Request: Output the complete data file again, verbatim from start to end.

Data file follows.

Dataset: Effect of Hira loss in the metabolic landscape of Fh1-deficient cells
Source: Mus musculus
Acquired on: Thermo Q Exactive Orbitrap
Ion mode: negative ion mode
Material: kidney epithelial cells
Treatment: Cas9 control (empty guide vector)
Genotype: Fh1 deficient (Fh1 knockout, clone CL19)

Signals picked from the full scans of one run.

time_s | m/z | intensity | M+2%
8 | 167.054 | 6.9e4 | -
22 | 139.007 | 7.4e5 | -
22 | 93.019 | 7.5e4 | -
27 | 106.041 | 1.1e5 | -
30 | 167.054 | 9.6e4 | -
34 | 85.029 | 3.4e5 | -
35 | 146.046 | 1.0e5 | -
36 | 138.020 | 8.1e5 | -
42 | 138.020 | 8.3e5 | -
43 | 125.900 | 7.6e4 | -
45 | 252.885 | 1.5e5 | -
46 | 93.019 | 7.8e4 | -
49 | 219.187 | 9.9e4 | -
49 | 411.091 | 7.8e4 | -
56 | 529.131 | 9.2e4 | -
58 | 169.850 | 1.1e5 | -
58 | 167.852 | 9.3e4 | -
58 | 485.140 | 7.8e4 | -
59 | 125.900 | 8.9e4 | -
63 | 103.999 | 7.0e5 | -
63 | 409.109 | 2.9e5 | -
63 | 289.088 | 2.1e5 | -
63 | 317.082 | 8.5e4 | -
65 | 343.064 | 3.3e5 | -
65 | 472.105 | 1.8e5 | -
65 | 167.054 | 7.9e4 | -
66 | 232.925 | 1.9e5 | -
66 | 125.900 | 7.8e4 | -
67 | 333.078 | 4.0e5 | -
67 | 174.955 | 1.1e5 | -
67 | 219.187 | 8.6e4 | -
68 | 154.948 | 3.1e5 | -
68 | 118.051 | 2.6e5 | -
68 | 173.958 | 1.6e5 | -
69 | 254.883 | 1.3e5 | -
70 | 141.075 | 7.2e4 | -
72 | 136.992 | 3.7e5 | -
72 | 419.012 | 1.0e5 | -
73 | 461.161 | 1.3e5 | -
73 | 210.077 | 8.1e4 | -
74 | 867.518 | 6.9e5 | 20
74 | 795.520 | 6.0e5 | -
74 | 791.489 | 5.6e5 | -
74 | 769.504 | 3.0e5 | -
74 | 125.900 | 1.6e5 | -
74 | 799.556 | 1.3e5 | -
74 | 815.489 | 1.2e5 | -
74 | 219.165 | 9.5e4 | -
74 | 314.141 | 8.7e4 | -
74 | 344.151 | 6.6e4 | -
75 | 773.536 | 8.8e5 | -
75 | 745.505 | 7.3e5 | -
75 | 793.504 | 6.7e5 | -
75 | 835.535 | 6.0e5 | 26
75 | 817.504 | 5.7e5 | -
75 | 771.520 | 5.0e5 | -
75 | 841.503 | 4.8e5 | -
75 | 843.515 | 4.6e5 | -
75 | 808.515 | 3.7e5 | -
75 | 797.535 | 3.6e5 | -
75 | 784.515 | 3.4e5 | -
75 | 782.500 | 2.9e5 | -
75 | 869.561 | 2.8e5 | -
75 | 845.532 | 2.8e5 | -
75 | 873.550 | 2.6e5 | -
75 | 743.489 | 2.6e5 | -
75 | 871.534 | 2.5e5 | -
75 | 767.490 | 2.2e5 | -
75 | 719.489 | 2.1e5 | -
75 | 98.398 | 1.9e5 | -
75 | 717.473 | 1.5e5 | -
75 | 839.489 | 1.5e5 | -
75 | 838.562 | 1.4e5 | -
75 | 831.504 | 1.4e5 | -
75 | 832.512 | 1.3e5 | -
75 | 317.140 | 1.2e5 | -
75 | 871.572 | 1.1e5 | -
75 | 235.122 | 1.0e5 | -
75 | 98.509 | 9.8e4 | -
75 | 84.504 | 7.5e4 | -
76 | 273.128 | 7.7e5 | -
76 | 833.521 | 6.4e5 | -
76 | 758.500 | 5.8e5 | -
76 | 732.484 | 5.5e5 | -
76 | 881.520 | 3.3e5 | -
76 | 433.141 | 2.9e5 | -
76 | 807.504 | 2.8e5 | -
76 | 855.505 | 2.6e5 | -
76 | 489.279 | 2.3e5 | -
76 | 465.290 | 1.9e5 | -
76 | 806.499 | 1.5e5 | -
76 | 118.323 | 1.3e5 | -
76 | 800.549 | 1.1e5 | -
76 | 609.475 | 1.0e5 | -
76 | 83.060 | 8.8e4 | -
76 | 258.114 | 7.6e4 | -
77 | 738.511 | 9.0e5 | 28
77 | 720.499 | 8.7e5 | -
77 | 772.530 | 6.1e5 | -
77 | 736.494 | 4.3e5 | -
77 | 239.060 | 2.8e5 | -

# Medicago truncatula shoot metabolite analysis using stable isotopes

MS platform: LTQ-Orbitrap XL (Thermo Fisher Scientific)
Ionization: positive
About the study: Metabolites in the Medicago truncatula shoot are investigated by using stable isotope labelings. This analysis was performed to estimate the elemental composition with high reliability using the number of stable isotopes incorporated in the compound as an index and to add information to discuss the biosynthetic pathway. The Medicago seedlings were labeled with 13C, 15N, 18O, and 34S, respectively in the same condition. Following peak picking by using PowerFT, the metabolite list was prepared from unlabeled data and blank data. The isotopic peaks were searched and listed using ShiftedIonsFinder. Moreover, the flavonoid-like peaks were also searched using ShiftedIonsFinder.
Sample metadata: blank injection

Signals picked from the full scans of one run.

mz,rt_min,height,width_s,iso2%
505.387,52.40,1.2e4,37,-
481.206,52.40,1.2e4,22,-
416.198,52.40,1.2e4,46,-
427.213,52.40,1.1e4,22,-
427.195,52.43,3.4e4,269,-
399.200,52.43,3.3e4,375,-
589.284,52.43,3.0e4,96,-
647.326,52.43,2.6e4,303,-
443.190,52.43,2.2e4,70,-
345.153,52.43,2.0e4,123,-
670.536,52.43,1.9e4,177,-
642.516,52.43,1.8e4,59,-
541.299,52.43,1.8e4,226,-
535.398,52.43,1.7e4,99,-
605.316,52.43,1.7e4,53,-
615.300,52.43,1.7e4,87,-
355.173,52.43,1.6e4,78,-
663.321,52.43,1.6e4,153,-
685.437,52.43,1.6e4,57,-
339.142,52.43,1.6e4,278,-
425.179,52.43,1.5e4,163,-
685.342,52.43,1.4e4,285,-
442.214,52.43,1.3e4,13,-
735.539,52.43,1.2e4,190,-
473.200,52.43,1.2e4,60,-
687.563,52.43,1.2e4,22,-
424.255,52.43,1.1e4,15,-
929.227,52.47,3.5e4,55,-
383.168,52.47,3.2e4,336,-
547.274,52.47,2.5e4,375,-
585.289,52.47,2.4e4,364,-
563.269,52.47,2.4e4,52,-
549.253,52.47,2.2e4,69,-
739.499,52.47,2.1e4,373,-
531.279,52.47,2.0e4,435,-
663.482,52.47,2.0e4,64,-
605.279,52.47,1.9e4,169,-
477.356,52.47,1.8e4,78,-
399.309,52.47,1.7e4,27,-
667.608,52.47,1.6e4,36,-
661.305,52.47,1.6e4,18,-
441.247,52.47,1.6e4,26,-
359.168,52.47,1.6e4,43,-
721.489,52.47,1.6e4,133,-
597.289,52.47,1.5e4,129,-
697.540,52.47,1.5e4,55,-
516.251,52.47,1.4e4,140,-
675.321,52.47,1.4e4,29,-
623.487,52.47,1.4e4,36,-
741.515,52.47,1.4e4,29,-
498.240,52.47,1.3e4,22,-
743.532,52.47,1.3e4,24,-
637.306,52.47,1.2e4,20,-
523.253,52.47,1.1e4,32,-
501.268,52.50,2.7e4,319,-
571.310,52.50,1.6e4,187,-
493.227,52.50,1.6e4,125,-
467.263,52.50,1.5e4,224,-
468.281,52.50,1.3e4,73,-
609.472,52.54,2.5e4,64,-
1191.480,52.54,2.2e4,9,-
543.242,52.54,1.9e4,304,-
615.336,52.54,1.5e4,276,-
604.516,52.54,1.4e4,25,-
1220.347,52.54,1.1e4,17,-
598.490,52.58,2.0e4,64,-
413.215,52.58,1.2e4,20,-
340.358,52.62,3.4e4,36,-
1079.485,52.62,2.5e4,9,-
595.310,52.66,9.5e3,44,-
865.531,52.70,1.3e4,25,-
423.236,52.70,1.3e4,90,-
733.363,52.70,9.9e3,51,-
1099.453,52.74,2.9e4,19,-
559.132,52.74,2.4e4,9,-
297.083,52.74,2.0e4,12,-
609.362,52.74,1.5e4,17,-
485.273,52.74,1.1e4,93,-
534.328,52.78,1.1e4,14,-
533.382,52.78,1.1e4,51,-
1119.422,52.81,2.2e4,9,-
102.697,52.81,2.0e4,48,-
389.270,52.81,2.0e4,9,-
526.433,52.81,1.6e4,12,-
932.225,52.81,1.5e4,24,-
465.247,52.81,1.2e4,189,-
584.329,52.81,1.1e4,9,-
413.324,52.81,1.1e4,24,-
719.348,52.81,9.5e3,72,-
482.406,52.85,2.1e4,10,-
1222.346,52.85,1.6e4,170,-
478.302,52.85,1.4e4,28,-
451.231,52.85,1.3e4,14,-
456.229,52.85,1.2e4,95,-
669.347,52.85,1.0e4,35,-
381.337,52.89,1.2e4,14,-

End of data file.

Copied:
Dataset: Effect of Hira loss in the metabolic landscape of Fh1-deficient cells
Source: Mus musculus
Acquired on: Thermo Q Exactive Orbitrap
Ion mode: negative ion mode
Material: kidney epithelial cells
Treatment: Cas9 control (empty guide vector)
Genotype: Fh1 deficient (Fh1 knockout, clone CL19)

Signals picked from the full scans of one run.

time_s | m/z | intensity | M+2%
8 | 167.054 | 6.9e4 | -
22 | 139.007 | 7.4e5 | -
22 | 93.019 | 7.5e4 | -
27 | 106.041 | 1.1e5 | -
30 | 167.054 | 9.6e4 | -
34 | 85.029 | 3.4e5 | -
35 | 146.046 | 1.0e5 | -
36 | 138.020 | 8.1e5 | -
42 | 138.020 | 8.3e5 | -
43 | 125.900 | 7.6e4 | -
45 | 252.885 | 1.5e5 | -
46 | 93.019 | 7.8e4 | -
49 | 219.187 | 9.9e4 | -
49 | 411.091 | 7.8e4 | -
56 | 529.131 | 9.2e4 | -
58 | 169.850 | 1.1e5 | -
58 | 167.852 | 9.3e4 | -
58 | 485.140 | 7.8e4 | -
59 | 125.900 | 8.9e4 | -
63 | 103.999 | 7.0e5 | -
63 | 409.109 | 2.9e5 | -
63 | 289.088 | 2.1e5 | -
63 | 317.082 | 8.5e4 | -
65 | 343.064 | 3.3e5 | -
65 | 472.105 | 1.8e5 | -
65 | 167.054 | 7.9e4 | -
66 | 232.925 | 1.9e5 | -
66 | 125.900 | 7.8e4 | -
67 | 333.078 | 4.0e5 | -
67 | 174.955 | 1.1e5 | -
67 | 219.187 | 8.6e4 | -
68 | 154.948 | 3.1e5 | -
68 | 118.051 | 2.6e5 | -
68 | 173.958 | 1.6e5 | -
69 | 254.883 | 1.3e5 | -
70 | 141.075 | 7.2e4 | -
72 | 136.992 | 3.7e5 | -
72 | 419.012 | 1.0e5 | -
73 | 461.161 | 1.3e5 | -
73 | 210.077 | 8.1e4 | -
74 | 867.518 | 6.9e5 | 20
74 | 795.520 | 6.0e5 | -
74 | 791.489 | 5.6e5 | -
74 | 769.504 | 3.0e5 | -
74 | 125.900 | 1.6e5 | -
74 | 799.556 | 1.3e5 | -
74 | 815.489 | 1.2e5 | -
74 | 219.165 | 9.5e4 | -
74 | 314.141 | 8.7e4 | -
74 | 344.151 | 6.6e4 | -
75 | 773.536 | 8.8e5 | -
75 | 745.505 | 7.3e5 | -
75 | 793.504 | 6.7e5 | -
75 | 835.535 | 6.0e5 | 26
75 | 817.504 | 5.7e5 | -
75 | 771.520 | 5.0e5 | -
75 | 841.503 | 4.8e5 | -
75 | 843.515 | 4.6e5 | -
75 | 808.515 | 3.7e5 | -
75 | 797.535 | 3.6e5 | -
75 | 784.515 | 3.4e5 | -
75 | 782.500 | 2.9e5 | -
75 | 869.561 | 2.8e5 | -
75 | 845.532 | 2.8e5 | -
75 | 873.550 | 2.6e5 | -
75 | 743.489 | 2.6e5 | -
75 | 871.534 | 2.5e5 | -
75 | 767.490 | 2.2e5 | -
75 | 719.489 | 2.1e5 | -
75 | 98.398 | 1.9e5 | -
75 | 717.473 | 1.5e5 | -
75 | 839.489 | 1.5e5 | -
75 | 838.562 | 1.4e5 | -
75 | 831.504 | 1.4e5 | -
75 | 832.512 | 1.3e5 | -
75 | 317.140 | 1.2e5 | -
75 | 871.572 | 1.1e5 | -
75 | 235.122 | 1.0e5 | -
75 | 98.509 | 9.8e4 | -
75 | 84.504 | 7.5e4 | -
76 | 273.128 | 7.7e5 | -
76 | 833.521 | 6.4e5 | -
76 | 758.500 | 5.8e5 | -
76 | 732.484 | 5.5e5 | -
76 | 881.520 | 3.3e5 | -
76 | 433.141 | 2.9e5 | -
76 | 807.504 | 2.8e5 | -
76 | 855.505 | 2.6e5 | -
76 | 489.279 | 2.3e5 | -
76 | 465.290 | 1.9e5 | -
76 | 806.499 | 1.5e5 | -
76 | 118.323 | 1.3e5 | -
76 | 800.549 | 1.1e5 | -
76 | 609.475 | 1.0e5 | -
76 | 83.060 | 8.8e4 | -
76 | 258.114 | 7.6e4 | -
77 | 738.511 | 9.0e5 | 28
77 | 720.499 | 8.7e5 | -
77 | 772.530 | 6.1e5 | -
77 | 736.494 | 4.3e5 | -
77 | 239.060 | 2.8e5 | -

# Medicago truncatula shoot metabolite analysis using stable isotopes

MS platform: LTQ-Orbitrap XL (Thermo Fisher Scientific)
Ionization: positive
About the study: Metabolites in the Medicago truncatula shoot are investigated by using stable isotope labelings. This analysis was performed to estimate the elemental composition with high reliability using the number of stable isotopes incorporated in the compound as an index and to add information to discuss the biosynthetic pathway. The Medicago seedlings were labeled with 13C, 15N, 18O, and 34S, respectively in the same condition. Following peak picking by using PowerFT, the metabolite list was prepared from unlabeled data and blank data. The isotopic peaks were searched and listed using ShiftedIonsFinder. Moreover, the flavonoid-like peaks were also searched using ShiftedIonsFinder.
Sample metadata: blank injection

Signals picked from the full scans of one run.

mz,rt_min,height,width_s,iso2%
505.387,52.40,1.2e4,37,-
481.206,52.40,1.2e4,22,-
416.198,52.40,1.2e4,46,-
427.213,52.40,1.1e4,22,-
427.195,52.43,3.4e4,269,-
399.200,52.43,3.3e4,375,-
589.284,52.43,3.0e4,96,-
647.326,52.43,2.6e4,303,-
443.190,52.43,2.2e4,70,-
345.153,52.43,2.0e4,123,-
670.536,52.43,1.9e4,177,-
642.516,52.43,1.8e4,59,-
541.299,52.43,1.8e4,226,-
535.398,52.43,1.7e4,99,-
605.316,52.43,1.7e4,53,-
615.300,52.43,1.7e4,87,-
355.173,52.43,1.6e4,78,-
663.321,52.43,1.6e4,153,-
685.437,52.43,1.6e4,57,-
339.142,52.43,1.6e4,278,-
425.179,52.43,1.5e4,163,-
685.342,52.43,1.4e4,285,-
442.214,52.43,1.3e4,13,-
735.539,52.43,1.2e4,190,-
473.200,52.43,1.2e4,60,-
687.563,52.43,1.2e4,22,-
424.255,52.43,1.1e4,15,-
929.227,52.47,3.5e4,55,-
383.168,52.47,3.2e4,336,-
547.274,52.47,2.5e4,375,-
585.289,52.47,2.4e4,364,-
563.269,52.47,2.4e4,52,-
549.253,52.47,2.2e4,69,-
739.499,52.47,2.1e4,373,-
531.279,52.47,2.0e4,435,-
663.482,52.47,2.0e4,64,-
605.279,52.47,1.9e4,169,-
477.356,52.47,1.8e4,78,-
399.309,52.47,1.7e4,27,-
667.608,52.47,1.6e4,36,-
661.305,52.47,1.6e4,18,-
441.247,52.47,1.6e4,26,-
359.168,52.47,1.6e4,43,-
721.489,52.47,1.6e4,133,-
597.289,52.47,1.5e4,129,-
697.540,52.47,1.5e4,55,-
516.251,52.47,1.4e4,140,-
675.321,52.47,1.4e4,29,-
623.487,52.47,1.4e4,36,-
741.515,52.47,1.4e4,29,-
498.240,52.47,1.3e4,22,-
743.532,52.47,1.3e4,24,-
637.306,52.47,1.2e4,20,-
523.253,52.47,1.1e4,32,-
501.268,52.50,2.7e4,319,-
571.310,52.50,1.6e4,187,-
493.227,52.50,1.6e4,125,-
467.263,52.50,1.5e4,224,-
468.281,52.50,1.3e4,73,-
609.472,52.54,2.5e4,64,-
1191.480,52.54,2.2e4,9,-
543.242,52.54,1.9e4,304,-
615.336,52.54,1.5e4,276,-
604.516,52.54,1.4e4,25,-
1220.347,52.54,1.1e4,17,-
598.490,52.58,2.0e4,64,-
413.215,52.58,1.2e4,20,-
340.358,52.62,3.4e4,36,-
1079.485,52.62,2.5e4,9,-
595.310,52.66,9.5e3,44,-
865.531,52.70,1.3e4,25,-
423.236,52.70,1.3e4,90,-
733.363,52.70,9.9e3,51,-
1099.453,52.74,2.9e4,19,-
559.132,52.74,2.4e4,9,-
297.083,52.74,2.0e4,12,-
609.362,52.74,1.5e4,17,-
485.273,52.74,1.1e4,93,-
534.328,52.78,1.1e4,14,-
533.382,52.78,1.1e4,51,-
1119.422,52.81,2.2e4,9,-
102.697,52.81,2.0e4,48,-
389.270,52.81,2.0e4,9,-
526.433,52.81,1.6e4,12,-
932.225,52.81,1.5e4,24,-
465.247,52.81,1.2e4,189,-
584.329,52.81,1.1e4,9,-
413.324,52.81,1.1e4,24,-
719.348,52.81,9.5e3,72,-
482.406,52.85,2.1e4,10,-
1222.346,52.85,1.6e4,170,-
478.302,52.85,1.4e4,28,-
451.231,52.85,1.3e4,14,-
456.229,52.85,1.2e4,95,-
669.347,52.85,1.0e4,35,-
381.337,52.89,1.2e4,14,-